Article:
MIAMI - As thrilling as it is to be in the thick of the action at such superfests as Cannes or Sundance, I may well enjoy the smaller, less flashy film festival circuit even more -- as well as affording you a chance to catch up on previous festival hits you may have missed, the more off-the-beaten-track, locally-flavored programming often yields gems you'd never find otherwise. (And I won't lie: with less stress around covering this or that major auteur premiere comes more time to take in some local color. Hey, even cinephiles like seeing the off-screen world on occasion.)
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Bruno Mars lands his first No. 1 album next week with a huge assist from Amazon. “Unorthodox Jukebox” reaches the summit in its 12th week on the chart in large part assisted by a promotion with the online retailer that offered the album for $1.99 on Tuesday.
Billboard no longer allows sales from deeply discounted albums to count in the album’s first four weeks of release (following Lady Gaga’s “Born This Way”), but after that, a lower price point counts. Therefore, chartwatchers will see Mars’ “Jukebox” swap places with Mumford & Sons’ “Babel,” which likely falls to No. 2.
However, with a few days before the chart closes, “Babel” is neck and neck with three other titles, including two debuts, all of which are targeted to sell between 35,000-40,000.
Predictions are that after “Babel,” Macklemore & Ryan Lewis’s “The Heist” will leap from No. 16 to No. 3. Then comes Hillsong United’s “Zion” at No. 4 Not familiar with Hillsong United? It is the choir affiliated with Australian Pentacostal Hillsong Church. Coming in at No. 5 will likely be “Amok,” the debut release from Thom Yorke’s Atoms For Peace.”
Former No. 1 “All That Echoes” from Josh Groban slips to No. 6, but like the earlier titles, it’s too early in the chart week to call, as “Echoes,” “Now 45” and “Billboard #1s: 70s” are all slated to sell between 27,000-30,000 copies to name the No. 6-8 spots.
Rihanna’s “Unapologetic” and The Lumineers’ self-titled set are also in a dead heat for No. 9 and No. 10, which each poised to sell between 25,000-28,000.
Check out new music from this week and next, from Ivan Alyosha, Brooke Waggoner, the Cave Singers, the Mavericks, Autechre, Mount Moriah, Woodpigeon, Madeleine Peyroux and more.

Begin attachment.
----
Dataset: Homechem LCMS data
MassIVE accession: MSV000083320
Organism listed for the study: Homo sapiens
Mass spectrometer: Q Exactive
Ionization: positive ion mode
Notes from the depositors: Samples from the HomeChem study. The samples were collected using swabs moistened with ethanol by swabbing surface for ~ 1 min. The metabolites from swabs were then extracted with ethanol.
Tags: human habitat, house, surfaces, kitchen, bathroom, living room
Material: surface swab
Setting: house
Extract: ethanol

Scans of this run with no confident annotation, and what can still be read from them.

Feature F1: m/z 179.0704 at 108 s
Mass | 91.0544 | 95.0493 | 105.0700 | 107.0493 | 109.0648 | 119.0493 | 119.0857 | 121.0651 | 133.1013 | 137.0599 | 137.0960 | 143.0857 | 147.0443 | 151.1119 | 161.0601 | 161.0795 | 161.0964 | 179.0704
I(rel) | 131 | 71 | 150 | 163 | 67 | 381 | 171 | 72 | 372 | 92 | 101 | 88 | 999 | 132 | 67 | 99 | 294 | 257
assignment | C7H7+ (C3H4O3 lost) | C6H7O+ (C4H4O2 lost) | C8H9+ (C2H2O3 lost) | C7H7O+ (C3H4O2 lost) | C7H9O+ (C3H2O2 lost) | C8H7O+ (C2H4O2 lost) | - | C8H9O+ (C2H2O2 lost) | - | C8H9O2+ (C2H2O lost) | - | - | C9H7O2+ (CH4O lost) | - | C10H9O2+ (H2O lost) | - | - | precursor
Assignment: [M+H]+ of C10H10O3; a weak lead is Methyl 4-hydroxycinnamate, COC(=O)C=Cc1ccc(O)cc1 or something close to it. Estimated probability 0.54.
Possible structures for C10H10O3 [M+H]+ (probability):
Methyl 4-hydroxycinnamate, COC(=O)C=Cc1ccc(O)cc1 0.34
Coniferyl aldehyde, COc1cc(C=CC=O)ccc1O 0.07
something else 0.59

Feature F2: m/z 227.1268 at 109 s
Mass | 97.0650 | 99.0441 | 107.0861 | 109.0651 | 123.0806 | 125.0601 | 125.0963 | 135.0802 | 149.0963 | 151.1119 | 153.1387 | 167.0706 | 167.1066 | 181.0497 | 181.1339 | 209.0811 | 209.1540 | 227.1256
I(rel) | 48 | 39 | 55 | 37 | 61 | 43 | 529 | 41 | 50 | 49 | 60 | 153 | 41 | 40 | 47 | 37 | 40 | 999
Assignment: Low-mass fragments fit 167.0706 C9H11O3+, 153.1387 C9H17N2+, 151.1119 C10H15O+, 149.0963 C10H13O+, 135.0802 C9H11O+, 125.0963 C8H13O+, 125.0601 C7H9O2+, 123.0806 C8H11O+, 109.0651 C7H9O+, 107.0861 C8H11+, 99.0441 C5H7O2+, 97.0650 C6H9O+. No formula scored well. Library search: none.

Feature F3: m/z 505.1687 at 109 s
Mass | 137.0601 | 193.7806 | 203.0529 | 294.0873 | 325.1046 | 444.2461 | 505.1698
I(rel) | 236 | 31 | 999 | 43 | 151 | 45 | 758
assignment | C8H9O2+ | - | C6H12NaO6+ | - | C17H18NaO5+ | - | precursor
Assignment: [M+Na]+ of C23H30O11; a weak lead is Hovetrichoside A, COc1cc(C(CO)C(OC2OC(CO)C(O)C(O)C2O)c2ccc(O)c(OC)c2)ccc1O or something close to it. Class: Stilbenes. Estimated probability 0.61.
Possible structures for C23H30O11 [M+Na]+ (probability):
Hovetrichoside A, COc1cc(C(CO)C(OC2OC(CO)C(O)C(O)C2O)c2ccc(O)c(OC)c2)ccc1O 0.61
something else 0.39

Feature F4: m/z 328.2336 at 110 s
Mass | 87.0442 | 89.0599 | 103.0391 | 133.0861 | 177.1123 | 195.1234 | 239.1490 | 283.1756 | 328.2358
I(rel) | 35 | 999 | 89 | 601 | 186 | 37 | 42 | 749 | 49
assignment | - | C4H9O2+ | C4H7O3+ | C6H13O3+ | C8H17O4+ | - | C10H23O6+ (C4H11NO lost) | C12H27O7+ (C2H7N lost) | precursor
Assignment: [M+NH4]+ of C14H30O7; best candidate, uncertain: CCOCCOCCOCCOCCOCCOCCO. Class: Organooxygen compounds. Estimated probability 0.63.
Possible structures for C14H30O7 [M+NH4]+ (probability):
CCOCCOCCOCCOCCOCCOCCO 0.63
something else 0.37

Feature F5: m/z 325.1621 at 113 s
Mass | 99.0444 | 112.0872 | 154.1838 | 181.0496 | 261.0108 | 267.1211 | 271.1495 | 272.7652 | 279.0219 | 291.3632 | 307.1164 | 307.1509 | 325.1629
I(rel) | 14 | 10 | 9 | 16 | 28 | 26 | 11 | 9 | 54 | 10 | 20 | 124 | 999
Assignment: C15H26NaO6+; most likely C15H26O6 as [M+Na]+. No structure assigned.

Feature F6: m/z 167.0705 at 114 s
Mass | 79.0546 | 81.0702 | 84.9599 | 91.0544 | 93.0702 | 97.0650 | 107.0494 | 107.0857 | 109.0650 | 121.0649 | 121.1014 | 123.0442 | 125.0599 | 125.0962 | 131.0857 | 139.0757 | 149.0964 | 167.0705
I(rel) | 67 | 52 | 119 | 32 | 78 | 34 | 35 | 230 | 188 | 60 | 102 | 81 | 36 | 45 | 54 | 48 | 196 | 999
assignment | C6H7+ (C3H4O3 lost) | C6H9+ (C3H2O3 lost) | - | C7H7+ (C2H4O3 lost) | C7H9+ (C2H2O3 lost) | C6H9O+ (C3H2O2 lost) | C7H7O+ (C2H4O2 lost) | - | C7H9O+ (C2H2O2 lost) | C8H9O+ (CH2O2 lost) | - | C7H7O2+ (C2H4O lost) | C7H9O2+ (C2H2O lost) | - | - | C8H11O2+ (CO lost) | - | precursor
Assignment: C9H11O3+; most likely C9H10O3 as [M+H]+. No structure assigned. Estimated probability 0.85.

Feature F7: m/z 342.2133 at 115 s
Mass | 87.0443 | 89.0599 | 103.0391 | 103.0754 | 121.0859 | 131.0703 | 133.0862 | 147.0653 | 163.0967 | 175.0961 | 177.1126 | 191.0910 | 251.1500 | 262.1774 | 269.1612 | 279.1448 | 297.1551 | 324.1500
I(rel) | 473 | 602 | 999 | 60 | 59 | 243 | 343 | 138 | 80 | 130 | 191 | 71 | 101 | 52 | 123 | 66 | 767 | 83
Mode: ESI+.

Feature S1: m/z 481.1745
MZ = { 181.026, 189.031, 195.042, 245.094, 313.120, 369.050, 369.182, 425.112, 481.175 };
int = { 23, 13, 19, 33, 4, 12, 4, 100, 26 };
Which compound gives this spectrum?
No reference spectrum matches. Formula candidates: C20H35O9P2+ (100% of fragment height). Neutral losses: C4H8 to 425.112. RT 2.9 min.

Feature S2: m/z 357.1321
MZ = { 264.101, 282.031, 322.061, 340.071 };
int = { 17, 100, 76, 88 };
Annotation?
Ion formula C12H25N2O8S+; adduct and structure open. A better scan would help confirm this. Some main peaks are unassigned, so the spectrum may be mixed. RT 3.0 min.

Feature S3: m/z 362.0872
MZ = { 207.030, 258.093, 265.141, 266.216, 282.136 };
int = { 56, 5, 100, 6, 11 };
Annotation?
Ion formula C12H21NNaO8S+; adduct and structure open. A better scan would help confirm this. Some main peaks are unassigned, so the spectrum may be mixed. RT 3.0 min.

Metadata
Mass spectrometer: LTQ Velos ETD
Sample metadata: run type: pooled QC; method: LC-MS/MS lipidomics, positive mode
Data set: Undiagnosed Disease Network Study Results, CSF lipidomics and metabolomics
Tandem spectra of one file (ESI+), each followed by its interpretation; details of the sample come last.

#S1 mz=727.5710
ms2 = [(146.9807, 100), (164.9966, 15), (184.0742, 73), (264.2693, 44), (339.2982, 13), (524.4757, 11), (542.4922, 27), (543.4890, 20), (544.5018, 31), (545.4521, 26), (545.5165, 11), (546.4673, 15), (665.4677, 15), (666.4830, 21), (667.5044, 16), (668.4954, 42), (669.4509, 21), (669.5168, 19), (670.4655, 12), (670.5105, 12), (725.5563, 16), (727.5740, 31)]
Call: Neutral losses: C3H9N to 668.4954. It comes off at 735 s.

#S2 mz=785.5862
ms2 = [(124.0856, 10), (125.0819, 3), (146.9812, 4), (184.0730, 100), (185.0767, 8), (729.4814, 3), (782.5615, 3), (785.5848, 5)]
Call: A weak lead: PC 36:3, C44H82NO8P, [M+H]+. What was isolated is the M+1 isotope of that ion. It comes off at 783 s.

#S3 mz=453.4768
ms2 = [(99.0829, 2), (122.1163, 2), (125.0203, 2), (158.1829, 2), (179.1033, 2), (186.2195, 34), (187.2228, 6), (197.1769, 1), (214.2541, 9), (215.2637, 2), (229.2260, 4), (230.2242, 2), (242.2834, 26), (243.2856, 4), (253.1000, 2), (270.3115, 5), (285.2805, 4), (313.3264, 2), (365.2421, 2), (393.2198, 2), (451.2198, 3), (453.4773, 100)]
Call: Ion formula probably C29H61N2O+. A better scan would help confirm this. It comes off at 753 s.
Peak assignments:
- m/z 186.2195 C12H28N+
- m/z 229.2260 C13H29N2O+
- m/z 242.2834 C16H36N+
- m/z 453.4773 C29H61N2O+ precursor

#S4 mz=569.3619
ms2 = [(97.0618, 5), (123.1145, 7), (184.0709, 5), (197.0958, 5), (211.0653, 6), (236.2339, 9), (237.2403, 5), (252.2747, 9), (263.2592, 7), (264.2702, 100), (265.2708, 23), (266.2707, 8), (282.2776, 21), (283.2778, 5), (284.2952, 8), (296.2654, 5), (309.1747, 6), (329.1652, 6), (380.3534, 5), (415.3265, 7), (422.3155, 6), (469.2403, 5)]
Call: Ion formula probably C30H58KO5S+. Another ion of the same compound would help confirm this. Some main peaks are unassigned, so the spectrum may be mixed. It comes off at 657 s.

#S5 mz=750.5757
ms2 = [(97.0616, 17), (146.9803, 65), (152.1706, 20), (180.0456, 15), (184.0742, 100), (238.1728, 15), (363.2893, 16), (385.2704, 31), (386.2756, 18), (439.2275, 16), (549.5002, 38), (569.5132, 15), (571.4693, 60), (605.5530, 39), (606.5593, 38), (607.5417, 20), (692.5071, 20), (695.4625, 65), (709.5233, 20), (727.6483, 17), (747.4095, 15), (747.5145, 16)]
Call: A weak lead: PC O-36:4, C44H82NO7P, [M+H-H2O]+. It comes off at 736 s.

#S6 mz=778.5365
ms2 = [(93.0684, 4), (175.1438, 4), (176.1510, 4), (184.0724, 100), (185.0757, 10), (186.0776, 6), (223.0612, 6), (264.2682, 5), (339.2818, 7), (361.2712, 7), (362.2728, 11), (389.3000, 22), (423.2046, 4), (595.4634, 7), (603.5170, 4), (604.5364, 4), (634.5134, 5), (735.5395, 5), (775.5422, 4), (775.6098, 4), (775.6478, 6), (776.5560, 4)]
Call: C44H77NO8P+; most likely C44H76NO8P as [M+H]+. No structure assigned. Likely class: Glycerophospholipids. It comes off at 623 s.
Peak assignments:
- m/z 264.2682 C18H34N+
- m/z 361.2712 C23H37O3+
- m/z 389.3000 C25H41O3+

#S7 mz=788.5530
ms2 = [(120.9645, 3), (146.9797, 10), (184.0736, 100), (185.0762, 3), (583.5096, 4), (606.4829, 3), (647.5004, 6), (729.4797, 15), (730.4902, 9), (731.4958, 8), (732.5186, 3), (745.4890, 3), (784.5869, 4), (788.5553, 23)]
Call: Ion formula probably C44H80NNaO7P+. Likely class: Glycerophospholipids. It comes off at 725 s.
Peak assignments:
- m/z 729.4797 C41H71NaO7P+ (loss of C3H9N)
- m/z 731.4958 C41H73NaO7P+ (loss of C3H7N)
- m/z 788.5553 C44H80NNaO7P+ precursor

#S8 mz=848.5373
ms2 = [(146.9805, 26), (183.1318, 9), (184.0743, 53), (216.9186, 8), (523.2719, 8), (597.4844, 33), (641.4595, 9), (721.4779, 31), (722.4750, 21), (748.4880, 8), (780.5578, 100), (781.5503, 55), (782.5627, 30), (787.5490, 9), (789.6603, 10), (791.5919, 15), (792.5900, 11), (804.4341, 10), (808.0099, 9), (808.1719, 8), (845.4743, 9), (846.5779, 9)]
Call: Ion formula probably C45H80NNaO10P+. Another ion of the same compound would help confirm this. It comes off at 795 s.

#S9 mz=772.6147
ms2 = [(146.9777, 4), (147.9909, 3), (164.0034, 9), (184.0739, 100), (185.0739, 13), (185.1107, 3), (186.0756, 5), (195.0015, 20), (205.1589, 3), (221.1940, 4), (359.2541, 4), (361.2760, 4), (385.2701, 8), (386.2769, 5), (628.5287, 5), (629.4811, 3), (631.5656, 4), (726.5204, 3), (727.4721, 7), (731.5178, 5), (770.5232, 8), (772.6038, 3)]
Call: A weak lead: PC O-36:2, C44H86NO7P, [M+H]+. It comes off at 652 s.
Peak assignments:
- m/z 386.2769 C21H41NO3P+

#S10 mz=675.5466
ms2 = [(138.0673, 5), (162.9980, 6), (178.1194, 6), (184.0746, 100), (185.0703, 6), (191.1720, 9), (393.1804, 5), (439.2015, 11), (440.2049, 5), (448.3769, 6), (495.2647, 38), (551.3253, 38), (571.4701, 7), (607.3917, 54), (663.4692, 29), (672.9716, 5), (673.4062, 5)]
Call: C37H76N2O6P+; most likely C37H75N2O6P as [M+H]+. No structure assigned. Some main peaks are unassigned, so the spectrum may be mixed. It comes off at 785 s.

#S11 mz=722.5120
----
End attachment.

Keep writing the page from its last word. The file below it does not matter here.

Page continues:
So, fast on the heels of Sybil and Matthew's exit, another character is leaving the hallowed halls of "Downton Abbey." Of course, don't click through unless you're prepared for yes, a spoiler. So, remember, here's your SPOILER ALERT!
Pearl Jam’s Mike McCready has formed a new group with former Guns N’ Roses bassist Duff McKagan and ex-Screaming Trees drummer Barrett Martin.
The unnamed band is working on a set that will incorporate a revolving number of vocalists, among them Killing Joke’s Jaz Coleman.
McCready and Martin, who were in the mid-90s’ side-project Mad Season, began writing with McKagan, and “we took some of those old Mad Season demos from that [unreleased] second ‘Disinformation’ record,” McCready tells Billboard. “We’re talking to Jaz...and I’ve been trying to find some singer to work on some of that stuff.” McCready plans to release the project on his own Hockeytalkter Records.
Mad Season’s 1995 album, “Above,” which also featured the late Layne Staley, will be reissued on April 2 with a new participation from R.E.M.’s Peter Buck and new lyrics from former Screaming Trees vocalist Mark Lanegan.
Additionally, McCready is prepping to go back into the studio with Pearl Jam.
We mentioned a few weeks ago that Sony Classics has lined up release dates for its summer slate, consisting of Richard Linklater's Sundance hit "Before Midnight," Woody Allen's latest, "Blue Jasmine," and Pedro Almodóvar's "I'm So Excited." The latter in particular looks to be a wild romp akin to the director's earlier work.
We might expect to see the film, which hits theaters on June 28, at the Cannes Film Festival. Almodóvar's last film, "The Skin I Live In," premiered on the Croisette and news of his latest emanated from the fest in 2012.
A new trailer has been released, courtesy of Total Film. Take a look below.
While two-thirds of this year's Best Picture Oscar nominees grossed over $100 million, there are still those who think blockbuster cinema is shortchanged by the Academy -- franchise films, in particular, struggle to get much respect beyond the technical categories, however well-executed. We can argue back and forth about the rights and wrongs of that, but for more populist-minded viewers, the Jameson Empire Awards should come as a relief.
I try not to pay too much attention to the reactions of others before I write a review, but sometimes it's hard to avoid. I saw Devin Faraci refer to the film as "an atrocity" on Twitter, and I saw Harry Knowles argue that Devin's the wrong audience and that it's a kid's film so Devin's reaction isn't fair. I've seen more reactions as negative as Devin's, and something I read actually compared the film to "The Princess Bride," which strikes me as something akin to blasphemy.
I was surprised by the vehemence of Devin's reaction, but equally disappointed that Harry seems to dismiss some very real issues with the film by simply excusing it as a kid's film. I think the frustrations I have stem from seeing things in the movie that suggest they could have pulled this one off. I think they got more right than wrong, but it's unable to come together as a cohesive experience, and I'd love to know how the choices were made that ultimately make it feel like it missed the target.